22. ^ ”Gert Wingårdh, Architecture” (Chalmers on professor Wingårdh) Archived 2007-10-12 at the Wayback Machine August 21, 2007. Accessed November 30, 2007.
  23. ^ Homepage of Wingårdh's (under Wingårdhs/Gert Wingårdh/Awards) Accessed November 11, 2005.
  24. ^ "Prins Eugen Medaljen" (PDF). Retrieved 14 February 2015.
  25. ^ Homepage of The Chicago Athenaeum Archived 2007-11-24 at the Wayback Machine Accessed September 15, 2007.
  26. ^ Homepage of the Swedish Association of Architects (pdf-guide)[permanent dead link] November 15, 2007. Accessed November 16, 2007.
  27. ^ Yeaman, Nanushka ”House of Sweden året bygge” Dagens Nyheter, November 16, 2007. Accessed November 16, 2007.
  28. ^ Homepage of the World Architecture Festival Archived 2008-10-26 at the Wayback Machine October 23, 2008. Accessed October 24, 2008.
  29. ^ Homepage of the World Architecture Festival Archived 2013-10-04 at the Wayback Machine October 2, 2013. Accessed October 2, 2013.
  30. ^ See for example Dagens Nyheter 2010-12-28
  31. ^ Gullbring, Leo ”Gert Wingårdh” (Portrait) Form, No 2, 2002. Accessed July 2, 2004.
  32. ^ a b Lena From "Sensualism articulate" in Mikael Nanfeldt (ed.): Gert Wingårdh. Thirty Years of Architecture through Forty Years. Birkhäuser (2008)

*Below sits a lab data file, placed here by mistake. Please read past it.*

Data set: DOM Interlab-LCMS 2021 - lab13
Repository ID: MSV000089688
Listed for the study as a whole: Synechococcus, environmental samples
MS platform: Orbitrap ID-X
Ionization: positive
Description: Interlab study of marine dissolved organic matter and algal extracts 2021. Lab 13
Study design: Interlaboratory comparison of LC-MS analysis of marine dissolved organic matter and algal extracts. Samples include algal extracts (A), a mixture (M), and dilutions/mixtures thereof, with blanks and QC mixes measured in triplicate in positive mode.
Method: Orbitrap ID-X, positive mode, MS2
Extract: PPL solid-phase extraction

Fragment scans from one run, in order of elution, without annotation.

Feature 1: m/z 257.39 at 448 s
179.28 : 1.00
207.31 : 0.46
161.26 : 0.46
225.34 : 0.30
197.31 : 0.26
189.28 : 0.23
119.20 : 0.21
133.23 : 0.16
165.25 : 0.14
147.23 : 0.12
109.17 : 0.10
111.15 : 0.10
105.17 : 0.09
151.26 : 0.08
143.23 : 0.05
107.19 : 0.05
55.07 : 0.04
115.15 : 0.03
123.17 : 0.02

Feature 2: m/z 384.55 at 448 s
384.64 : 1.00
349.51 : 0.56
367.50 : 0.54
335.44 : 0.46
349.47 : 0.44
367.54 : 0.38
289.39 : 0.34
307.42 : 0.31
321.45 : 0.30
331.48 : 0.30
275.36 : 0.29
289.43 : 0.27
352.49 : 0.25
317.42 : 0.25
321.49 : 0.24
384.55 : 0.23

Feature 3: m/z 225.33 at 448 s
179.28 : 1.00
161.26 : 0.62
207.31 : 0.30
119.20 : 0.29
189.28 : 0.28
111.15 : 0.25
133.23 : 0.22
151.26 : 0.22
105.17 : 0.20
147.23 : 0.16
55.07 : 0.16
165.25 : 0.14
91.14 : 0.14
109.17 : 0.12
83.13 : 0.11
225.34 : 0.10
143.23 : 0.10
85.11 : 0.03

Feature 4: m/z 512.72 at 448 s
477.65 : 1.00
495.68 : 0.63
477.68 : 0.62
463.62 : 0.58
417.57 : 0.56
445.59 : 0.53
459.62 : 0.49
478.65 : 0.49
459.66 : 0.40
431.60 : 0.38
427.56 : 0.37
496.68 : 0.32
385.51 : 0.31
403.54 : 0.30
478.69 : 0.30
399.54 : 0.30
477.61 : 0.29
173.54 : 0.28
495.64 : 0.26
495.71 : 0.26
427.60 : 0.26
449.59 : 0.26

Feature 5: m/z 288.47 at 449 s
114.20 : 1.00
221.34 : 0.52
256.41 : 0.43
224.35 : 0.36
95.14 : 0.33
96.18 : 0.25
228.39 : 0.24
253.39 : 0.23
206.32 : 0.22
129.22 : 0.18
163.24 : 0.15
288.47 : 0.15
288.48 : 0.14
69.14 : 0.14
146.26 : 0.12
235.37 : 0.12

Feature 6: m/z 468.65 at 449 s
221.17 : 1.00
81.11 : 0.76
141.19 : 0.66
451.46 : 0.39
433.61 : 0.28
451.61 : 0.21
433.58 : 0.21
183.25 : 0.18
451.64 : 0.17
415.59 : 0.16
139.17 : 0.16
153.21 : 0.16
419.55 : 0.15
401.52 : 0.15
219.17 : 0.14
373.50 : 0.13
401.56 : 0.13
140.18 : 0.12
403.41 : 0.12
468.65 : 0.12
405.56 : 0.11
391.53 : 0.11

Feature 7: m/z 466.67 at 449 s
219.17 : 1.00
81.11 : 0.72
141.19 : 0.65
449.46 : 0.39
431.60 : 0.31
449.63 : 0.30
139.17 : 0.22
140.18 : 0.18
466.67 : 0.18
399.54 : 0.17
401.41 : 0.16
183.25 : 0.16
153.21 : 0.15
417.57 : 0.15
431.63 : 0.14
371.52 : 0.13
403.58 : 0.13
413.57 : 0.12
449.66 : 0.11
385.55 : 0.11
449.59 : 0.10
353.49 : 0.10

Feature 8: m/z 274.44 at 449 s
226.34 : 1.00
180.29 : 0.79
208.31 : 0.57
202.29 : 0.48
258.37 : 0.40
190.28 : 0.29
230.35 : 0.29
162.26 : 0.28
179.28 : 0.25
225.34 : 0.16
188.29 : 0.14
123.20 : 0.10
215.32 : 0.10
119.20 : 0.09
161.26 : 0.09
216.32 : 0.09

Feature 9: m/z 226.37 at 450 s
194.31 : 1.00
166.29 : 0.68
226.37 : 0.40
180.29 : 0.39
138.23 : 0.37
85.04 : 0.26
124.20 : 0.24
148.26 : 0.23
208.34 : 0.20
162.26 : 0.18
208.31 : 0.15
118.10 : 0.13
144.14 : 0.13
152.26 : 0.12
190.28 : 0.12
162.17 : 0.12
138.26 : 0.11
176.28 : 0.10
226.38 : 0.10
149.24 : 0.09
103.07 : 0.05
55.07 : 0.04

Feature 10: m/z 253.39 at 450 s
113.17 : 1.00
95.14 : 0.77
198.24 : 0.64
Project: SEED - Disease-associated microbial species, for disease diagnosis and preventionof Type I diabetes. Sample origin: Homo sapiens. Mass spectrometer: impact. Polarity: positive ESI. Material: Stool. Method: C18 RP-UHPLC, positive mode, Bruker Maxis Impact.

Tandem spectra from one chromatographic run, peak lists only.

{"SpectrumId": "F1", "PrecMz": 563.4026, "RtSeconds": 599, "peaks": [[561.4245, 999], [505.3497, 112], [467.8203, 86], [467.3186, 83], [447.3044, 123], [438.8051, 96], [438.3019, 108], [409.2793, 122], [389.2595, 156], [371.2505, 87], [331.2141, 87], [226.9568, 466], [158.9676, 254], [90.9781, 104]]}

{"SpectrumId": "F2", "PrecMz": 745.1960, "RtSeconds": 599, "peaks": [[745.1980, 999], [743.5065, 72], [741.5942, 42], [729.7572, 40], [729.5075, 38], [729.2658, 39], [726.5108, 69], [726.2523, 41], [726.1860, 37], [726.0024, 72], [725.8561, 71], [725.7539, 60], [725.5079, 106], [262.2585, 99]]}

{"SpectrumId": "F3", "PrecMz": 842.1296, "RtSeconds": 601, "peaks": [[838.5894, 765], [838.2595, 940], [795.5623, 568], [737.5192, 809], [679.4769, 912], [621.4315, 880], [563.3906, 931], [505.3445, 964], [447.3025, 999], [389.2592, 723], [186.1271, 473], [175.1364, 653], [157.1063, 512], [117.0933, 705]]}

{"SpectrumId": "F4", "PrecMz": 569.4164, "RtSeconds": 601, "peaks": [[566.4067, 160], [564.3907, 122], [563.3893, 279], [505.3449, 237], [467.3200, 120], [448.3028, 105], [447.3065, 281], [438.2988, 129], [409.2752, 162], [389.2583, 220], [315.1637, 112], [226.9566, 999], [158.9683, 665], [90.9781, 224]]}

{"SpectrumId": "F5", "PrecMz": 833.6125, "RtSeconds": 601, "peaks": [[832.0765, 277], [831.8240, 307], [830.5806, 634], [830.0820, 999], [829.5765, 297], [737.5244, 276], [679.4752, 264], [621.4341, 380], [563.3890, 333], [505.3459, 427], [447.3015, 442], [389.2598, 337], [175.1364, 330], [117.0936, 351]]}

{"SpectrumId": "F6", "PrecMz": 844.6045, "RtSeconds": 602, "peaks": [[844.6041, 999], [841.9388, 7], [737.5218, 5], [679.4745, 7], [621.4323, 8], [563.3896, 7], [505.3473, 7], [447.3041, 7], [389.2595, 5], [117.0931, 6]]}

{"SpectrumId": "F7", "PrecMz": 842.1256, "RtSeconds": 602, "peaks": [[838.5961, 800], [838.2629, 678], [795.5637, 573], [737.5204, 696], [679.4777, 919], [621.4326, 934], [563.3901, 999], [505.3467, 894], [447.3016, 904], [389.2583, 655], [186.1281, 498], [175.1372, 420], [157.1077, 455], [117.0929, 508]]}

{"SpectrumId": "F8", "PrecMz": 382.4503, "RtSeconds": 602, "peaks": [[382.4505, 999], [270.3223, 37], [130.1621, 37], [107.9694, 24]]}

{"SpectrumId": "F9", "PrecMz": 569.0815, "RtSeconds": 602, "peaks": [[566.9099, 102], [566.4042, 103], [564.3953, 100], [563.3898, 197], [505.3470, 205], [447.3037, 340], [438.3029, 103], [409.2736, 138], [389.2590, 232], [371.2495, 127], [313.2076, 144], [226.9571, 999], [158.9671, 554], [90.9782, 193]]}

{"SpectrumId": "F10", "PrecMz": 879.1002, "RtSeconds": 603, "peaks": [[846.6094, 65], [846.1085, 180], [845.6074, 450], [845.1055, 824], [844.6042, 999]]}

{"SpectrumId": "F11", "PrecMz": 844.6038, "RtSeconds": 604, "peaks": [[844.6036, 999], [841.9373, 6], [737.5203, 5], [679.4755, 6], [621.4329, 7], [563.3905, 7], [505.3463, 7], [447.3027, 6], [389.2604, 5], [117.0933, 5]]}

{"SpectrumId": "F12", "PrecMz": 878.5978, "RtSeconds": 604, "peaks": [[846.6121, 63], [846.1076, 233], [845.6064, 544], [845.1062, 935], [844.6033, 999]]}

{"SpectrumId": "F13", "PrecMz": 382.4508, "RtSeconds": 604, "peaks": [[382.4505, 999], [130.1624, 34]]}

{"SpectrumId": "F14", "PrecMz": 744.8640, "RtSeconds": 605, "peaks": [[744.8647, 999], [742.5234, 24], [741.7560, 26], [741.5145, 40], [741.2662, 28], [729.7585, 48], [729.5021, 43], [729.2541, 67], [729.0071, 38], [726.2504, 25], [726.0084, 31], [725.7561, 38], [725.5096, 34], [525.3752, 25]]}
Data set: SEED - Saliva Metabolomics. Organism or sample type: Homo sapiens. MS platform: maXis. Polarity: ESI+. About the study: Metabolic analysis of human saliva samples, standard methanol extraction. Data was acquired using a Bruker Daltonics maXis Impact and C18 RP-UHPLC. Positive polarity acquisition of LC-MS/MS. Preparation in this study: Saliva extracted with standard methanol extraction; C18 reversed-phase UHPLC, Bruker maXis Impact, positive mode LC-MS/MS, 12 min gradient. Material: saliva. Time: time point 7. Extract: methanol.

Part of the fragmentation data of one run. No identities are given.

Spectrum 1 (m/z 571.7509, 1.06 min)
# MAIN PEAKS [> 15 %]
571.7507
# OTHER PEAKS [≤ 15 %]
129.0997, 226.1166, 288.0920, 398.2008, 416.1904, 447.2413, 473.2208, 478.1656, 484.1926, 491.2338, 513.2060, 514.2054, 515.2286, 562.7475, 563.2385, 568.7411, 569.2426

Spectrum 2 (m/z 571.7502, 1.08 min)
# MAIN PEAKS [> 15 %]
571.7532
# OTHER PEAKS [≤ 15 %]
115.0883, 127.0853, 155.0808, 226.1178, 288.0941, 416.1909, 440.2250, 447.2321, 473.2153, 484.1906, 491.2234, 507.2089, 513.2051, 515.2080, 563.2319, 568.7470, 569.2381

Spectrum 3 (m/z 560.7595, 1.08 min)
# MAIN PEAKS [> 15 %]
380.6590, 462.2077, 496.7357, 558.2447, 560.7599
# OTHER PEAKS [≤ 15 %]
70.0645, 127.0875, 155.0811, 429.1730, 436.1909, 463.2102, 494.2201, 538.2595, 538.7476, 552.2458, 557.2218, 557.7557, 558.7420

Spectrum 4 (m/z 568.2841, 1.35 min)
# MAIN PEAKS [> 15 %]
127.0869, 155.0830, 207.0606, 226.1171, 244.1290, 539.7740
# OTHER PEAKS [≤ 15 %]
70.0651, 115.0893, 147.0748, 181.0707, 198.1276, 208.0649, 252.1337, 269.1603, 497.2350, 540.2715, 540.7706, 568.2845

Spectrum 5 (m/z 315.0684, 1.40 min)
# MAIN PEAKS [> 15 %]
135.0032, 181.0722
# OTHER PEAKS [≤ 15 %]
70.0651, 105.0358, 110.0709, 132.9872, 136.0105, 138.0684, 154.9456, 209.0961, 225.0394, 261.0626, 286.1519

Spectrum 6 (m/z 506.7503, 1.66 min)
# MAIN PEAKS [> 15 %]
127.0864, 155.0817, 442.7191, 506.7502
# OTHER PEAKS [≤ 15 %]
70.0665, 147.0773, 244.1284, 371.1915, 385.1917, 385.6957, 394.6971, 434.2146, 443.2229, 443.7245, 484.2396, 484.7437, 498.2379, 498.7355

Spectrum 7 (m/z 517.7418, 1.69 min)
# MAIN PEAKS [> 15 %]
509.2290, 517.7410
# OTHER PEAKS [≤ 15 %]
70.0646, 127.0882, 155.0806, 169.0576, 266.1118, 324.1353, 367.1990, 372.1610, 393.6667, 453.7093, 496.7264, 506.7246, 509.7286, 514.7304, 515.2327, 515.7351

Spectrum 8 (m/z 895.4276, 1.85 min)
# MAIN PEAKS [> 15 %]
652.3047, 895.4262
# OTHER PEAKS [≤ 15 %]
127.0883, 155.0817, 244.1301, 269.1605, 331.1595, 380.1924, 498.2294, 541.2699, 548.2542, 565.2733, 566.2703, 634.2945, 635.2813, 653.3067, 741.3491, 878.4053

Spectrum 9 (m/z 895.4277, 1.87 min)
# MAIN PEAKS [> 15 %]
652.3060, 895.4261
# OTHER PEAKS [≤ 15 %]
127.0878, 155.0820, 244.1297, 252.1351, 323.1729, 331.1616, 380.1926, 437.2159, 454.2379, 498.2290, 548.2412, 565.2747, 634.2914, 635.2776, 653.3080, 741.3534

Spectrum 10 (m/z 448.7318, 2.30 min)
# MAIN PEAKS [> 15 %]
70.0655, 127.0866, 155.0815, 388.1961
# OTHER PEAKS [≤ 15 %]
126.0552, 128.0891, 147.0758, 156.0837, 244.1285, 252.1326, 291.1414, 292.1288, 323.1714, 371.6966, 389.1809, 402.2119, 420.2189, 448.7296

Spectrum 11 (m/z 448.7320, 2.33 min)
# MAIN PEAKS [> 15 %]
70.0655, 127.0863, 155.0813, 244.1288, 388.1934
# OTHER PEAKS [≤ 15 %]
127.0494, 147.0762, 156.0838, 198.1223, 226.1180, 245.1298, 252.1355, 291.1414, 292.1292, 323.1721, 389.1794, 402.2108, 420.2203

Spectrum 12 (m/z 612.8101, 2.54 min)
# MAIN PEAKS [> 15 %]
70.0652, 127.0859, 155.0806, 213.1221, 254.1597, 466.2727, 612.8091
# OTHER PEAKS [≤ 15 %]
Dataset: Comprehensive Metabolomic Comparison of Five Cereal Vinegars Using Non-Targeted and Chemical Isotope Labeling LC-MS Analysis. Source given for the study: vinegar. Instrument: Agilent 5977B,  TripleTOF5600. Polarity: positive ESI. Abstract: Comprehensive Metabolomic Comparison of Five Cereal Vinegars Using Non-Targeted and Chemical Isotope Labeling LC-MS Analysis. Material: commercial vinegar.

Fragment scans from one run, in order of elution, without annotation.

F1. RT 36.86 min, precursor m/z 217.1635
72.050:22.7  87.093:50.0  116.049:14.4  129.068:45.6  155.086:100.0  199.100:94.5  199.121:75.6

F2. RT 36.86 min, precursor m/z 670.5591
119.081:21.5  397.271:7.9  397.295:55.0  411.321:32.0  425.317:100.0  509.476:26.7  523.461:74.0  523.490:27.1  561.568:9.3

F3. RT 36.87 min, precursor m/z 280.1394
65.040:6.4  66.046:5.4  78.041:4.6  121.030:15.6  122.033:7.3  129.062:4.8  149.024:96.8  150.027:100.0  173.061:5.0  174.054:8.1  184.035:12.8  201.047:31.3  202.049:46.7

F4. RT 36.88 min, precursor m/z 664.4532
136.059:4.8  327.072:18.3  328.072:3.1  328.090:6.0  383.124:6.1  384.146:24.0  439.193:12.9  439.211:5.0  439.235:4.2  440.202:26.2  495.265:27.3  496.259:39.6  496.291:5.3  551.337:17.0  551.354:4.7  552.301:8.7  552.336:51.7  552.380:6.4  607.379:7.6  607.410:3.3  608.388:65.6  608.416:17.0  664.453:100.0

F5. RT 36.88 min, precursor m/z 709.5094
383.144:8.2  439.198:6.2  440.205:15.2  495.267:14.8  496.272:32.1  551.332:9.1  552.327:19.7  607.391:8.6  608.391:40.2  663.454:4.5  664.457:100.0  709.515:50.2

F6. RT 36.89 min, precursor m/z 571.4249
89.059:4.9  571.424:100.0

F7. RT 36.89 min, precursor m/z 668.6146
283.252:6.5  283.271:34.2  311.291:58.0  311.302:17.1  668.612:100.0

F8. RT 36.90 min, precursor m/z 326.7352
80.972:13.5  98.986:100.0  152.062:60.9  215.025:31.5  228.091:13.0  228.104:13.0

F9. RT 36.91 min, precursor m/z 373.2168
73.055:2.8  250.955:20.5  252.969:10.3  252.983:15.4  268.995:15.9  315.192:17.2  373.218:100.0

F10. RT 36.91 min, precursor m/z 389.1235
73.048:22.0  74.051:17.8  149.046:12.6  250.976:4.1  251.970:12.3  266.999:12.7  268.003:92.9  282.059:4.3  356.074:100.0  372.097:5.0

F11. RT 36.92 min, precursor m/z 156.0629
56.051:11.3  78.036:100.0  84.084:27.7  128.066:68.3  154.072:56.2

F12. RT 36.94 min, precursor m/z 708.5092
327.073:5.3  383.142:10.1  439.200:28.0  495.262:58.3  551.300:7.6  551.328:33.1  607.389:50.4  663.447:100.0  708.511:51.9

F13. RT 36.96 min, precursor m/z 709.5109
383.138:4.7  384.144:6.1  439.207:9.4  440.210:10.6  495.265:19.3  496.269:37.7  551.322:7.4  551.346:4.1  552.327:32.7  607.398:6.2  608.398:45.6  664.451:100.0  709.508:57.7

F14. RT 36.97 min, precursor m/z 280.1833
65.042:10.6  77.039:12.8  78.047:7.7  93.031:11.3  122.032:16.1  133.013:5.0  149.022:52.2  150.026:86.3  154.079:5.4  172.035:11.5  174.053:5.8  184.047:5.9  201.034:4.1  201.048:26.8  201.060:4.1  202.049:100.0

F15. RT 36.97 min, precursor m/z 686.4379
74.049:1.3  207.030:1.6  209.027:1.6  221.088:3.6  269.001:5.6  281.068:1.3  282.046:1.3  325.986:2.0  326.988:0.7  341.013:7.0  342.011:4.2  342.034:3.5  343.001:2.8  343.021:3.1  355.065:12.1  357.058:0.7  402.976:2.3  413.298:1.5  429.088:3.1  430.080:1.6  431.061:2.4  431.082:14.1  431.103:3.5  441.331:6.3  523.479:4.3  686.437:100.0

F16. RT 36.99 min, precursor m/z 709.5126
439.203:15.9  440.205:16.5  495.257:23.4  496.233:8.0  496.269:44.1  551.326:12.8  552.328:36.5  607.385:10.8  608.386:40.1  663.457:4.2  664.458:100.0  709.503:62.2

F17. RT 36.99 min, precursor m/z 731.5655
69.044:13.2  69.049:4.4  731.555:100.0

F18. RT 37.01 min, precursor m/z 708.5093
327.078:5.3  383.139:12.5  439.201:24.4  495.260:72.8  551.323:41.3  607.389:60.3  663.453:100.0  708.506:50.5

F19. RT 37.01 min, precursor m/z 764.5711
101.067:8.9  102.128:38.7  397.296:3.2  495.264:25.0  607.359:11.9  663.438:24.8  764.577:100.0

33. ^ Harri Hautajärvi "An architectural chameleon" in Mikael Nanfeldt (ed.): Gert Wingårdh. Thirty Years of Architecture through Forty Years
  34. ^ Olof Hultin and Claes Caldenby: "Samtal med Gert Wingårdh" Arkitektur 2:1995

Selected books about Gert WingårdhEdit

  • Gert Wingårdh, architect, by Rasmus Waern (Birkhäuser Publishers for Architecture, 2001)
  • Nordic by Nature, by Stefan Ostrowski (Natur & Kultur, 2001)
  • Gert Wingårdh; Thirty Years of Architecture, Mikael Nanfeldt (ed.) (Birkhäuser Publishers for Architecture, 2008)
  • Crucial Words. Conditions for Contemporary Architecture, Gert Wingårdh and Rasmus Waern (ed.) (Birkhäuser Publishers for Architecture, 2008)
  • Falk Jaeger: "Wingårdhs", JOVIS Verlag Berlin 2010, ISBN 978-3-86859-035-7

External linksEdit